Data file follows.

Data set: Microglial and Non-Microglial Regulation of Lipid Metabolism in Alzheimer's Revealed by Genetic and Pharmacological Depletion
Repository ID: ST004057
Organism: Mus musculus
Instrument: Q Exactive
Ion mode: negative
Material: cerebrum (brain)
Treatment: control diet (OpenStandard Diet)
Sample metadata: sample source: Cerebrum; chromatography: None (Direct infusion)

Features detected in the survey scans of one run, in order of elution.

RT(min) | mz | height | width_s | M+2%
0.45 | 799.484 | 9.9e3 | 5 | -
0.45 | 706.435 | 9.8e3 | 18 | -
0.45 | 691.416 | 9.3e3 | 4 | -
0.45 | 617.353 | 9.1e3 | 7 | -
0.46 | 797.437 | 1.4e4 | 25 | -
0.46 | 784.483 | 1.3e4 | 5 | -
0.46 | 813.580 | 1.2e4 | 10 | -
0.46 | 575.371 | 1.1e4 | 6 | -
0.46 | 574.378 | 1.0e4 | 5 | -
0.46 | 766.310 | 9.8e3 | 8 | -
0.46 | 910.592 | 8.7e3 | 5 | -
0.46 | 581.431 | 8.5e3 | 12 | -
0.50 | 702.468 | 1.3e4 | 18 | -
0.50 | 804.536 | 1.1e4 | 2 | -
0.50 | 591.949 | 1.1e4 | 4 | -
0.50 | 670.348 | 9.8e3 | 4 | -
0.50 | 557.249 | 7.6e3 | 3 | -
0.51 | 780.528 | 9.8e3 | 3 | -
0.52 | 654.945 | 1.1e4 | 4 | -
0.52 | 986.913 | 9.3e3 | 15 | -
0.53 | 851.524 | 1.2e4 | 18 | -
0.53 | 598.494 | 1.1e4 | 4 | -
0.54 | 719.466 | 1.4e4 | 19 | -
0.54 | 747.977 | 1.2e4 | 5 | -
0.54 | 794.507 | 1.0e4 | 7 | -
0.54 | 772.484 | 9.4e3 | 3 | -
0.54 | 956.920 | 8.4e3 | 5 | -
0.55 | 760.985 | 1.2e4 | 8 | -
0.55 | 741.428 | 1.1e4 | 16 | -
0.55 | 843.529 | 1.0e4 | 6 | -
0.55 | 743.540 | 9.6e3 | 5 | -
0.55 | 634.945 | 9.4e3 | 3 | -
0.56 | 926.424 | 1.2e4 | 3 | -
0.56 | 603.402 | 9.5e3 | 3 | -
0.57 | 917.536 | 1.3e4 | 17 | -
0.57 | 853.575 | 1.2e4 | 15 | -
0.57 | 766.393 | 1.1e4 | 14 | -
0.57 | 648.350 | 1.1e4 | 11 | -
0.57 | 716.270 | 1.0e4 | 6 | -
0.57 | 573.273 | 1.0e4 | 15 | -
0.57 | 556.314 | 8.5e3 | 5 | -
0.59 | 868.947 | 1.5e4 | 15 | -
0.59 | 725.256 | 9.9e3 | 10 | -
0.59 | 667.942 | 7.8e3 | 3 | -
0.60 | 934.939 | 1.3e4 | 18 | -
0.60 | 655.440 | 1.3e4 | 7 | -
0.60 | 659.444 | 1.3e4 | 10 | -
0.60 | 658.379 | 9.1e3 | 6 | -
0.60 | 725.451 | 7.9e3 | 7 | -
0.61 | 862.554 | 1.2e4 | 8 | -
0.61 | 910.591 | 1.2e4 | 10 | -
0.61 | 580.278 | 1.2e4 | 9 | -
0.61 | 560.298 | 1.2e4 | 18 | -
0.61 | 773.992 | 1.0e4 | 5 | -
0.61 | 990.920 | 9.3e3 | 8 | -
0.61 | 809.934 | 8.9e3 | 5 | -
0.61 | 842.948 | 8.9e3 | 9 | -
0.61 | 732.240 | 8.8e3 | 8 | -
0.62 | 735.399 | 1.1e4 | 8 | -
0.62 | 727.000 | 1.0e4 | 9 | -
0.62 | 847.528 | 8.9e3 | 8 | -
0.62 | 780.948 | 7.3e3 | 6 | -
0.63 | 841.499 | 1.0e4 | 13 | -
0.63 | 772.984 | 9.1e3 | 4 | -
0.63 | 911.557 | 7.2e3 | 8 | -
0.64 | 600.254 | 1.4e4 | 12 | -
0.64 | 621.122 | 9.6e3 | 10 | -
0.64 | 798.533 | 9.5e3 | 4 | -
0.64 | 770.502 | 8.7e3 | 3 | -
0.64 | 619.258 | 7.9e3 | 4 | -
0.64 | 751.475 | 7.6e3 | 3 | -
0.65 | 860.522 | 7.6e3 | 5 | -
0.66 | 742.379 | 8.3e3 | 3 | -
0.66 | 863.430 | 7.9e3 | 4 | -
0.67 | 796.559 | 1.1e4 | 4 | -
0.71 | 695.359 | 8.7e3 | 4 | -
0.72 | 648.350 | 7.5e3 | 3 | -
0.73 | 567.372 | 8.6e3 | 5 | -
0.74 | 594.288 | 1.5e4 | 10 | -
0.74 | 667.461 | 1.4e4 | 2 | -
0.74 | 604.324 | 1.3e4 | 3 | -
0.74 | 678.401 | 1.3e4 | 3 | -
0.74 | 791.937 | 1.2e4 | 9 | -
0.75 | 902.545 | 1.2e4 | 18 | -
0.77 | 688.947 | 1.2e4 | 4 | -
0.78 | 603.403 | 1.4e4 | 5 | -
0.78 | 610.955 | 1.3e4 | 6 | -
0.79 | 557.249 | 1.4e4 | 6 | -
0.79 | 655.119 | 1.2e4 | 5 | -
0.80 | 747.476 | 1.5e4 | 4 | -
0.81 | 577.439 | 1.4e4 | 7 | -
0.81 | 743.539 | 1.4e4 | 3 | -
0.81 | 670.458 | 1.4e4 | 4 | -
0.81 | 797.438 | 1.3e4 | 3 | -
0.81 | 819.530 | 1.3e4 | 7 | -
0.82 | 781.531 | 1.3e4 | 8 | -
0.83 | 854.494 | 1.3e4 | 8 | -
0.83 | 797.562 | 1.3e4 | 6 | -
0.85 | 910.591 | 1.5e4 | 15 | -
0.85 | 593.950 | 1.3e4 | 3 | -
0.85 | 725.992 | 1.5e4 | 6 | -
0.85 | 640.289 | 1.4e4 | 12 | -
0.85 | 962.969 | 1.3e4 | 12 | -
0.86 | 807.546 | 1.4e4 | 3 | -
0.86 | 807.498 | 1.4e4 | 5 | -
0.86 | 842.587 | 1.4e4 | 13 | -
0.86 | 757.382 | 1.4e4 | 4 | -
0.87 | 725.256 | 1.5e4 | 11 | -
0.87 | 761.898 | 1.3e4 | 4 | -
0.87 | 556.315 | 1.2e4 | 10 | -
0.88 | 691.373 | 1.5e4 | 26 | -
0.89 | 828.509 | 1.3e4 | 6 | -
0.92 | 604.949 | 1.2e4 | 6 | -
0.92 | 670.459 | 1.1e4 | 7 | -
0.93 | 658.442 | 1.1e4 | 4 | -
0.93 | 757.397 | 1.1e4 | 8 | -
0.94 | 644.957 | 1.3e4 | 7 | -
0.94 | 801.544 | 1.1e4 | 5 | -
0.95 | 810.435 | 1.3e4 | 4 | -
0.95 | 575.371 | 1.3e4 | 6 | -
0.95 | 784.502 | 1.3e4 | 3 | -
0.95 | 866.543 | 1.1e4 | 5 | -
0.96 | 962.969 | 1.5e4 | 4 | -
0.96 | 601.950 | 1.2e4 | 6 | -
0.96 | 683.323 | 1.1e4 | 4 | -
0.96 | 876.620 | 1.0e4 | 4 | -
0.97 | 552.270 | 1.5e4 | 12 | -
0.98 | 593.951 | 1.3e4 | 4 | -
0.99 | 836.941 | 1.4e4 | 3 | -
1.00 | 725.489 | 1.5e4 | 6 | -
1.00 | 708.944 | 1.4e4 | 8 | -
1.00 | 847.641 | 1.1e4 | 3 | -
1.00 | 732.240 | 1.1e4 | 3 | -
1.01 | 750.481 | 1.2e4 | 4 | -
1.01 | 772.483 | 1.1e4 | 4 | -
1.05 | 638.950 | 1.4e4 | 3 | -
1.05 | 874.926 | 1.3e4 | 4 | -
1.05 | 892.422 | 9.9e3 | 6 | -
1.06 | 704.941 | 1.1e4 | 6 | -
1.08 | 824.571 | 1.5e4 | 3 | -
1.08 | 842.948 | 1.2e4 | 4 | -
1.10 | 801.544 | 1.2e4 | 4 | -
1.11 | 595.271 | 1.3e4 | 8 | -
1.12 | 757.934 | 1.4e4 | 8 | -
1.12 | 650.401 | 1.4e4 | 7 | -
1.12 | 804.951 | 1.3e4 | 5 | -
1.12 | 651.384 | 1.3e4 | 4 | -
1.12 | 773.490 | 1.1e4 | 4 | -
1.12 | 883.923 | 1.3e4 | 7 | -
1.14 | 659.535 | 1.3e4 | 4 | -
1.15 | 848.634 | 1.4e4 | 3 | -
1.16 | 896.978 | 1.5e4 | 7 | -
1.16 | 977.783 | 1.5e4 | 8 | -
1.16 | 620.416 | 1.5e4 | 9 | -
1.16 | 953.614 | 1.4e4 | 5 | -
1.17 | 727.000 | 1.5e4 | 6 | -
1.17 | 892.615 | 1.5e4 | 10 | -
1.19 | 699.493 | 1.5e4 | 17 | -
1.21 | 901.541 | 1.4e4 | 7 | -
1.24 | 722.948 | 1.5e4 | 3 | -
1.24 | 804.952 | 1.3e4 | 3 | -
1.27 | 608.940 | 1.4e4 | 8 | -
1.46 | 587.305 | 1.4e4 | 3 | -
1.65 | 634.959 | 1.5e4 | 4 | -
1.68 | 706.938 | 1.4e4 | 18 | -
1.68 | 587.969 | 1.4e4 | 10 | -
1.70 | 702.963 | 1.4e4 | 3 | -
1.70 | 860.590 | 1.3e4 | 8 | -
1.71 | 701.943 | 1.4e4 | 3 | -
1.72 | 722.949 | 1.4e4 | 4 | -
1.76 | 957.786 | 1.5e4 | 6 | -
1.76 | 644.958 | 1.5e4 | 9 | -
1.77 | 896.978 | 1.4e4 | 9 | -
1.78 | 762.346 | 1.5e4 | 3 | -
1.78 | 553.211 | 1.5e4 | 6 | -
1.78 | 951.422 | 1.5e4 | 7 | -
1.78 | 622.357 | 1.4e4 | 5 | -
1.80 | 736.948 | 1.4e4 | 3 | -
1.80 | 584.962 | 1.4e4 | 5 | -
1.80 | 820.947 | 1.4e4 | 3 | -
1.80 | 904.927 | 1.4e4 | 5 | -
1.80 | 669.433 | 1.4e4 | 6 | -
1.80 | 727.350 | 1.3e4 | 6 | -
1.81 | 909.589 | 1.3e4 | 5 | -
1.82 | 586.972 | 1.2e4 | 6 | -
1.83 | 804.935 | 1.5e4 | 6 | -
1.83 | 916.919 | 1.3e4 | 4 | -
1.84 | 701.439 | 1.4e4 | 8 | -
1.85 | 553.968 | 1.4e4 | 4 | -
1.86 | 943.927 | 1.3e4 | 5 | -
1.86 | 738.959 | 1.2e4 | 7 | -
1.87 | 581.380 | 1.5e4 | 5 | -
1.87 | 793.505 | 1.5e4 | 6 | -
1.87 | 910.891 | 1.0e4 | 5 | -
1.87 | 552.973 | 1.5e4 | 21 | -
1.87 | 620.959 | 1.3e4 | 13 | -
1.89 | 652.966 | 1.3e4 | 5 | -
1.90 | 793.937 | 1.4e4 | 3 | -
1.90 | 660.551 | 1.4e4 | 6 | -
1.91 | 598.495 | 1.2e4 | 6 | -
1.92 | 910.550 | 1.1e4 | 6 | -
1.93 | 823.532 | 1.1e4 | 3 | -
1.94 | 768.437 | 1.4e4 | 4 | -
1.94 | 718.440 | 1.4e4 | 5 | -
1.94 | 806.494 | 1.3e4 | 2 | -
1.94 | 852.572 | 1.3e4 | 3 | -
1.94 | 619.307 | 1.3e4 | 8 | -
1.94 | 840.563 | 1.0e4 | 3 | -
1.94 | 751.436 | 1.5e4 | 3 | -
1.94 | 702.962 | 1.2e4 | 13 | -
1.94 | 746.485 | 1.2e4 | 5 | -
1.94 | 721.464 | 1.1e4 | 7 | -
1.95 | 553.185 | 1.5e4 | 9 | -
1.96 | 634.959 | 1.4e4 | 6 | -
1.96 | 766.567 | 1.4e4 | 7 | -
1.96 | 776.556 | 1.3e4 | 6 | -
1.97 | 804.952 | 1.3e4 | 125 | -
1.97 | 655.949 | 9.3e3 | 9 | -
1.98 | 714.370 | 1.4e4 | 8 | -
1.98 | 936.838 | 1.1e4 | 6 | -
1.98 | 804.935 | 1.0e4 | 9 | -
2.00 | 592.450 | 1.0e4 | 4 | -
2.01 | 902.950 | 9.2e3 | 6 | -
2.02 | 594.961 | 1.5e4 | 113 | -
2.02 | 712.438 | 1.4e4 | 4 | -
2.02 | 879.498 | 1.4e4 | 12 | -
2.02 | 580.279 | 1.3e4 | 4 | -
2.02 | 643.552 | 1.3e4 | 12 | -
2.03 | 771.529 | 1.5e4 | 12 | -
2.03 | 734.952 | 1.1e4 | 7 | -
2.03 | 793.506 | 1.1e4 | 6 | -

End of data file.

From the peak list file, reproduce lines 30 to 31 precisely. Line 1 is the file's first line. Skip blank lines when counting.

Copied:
0.52 | 986.913 | 9.3e3 | 15 | -
0.53 | 851.524 | 1.2e4 | 18 | -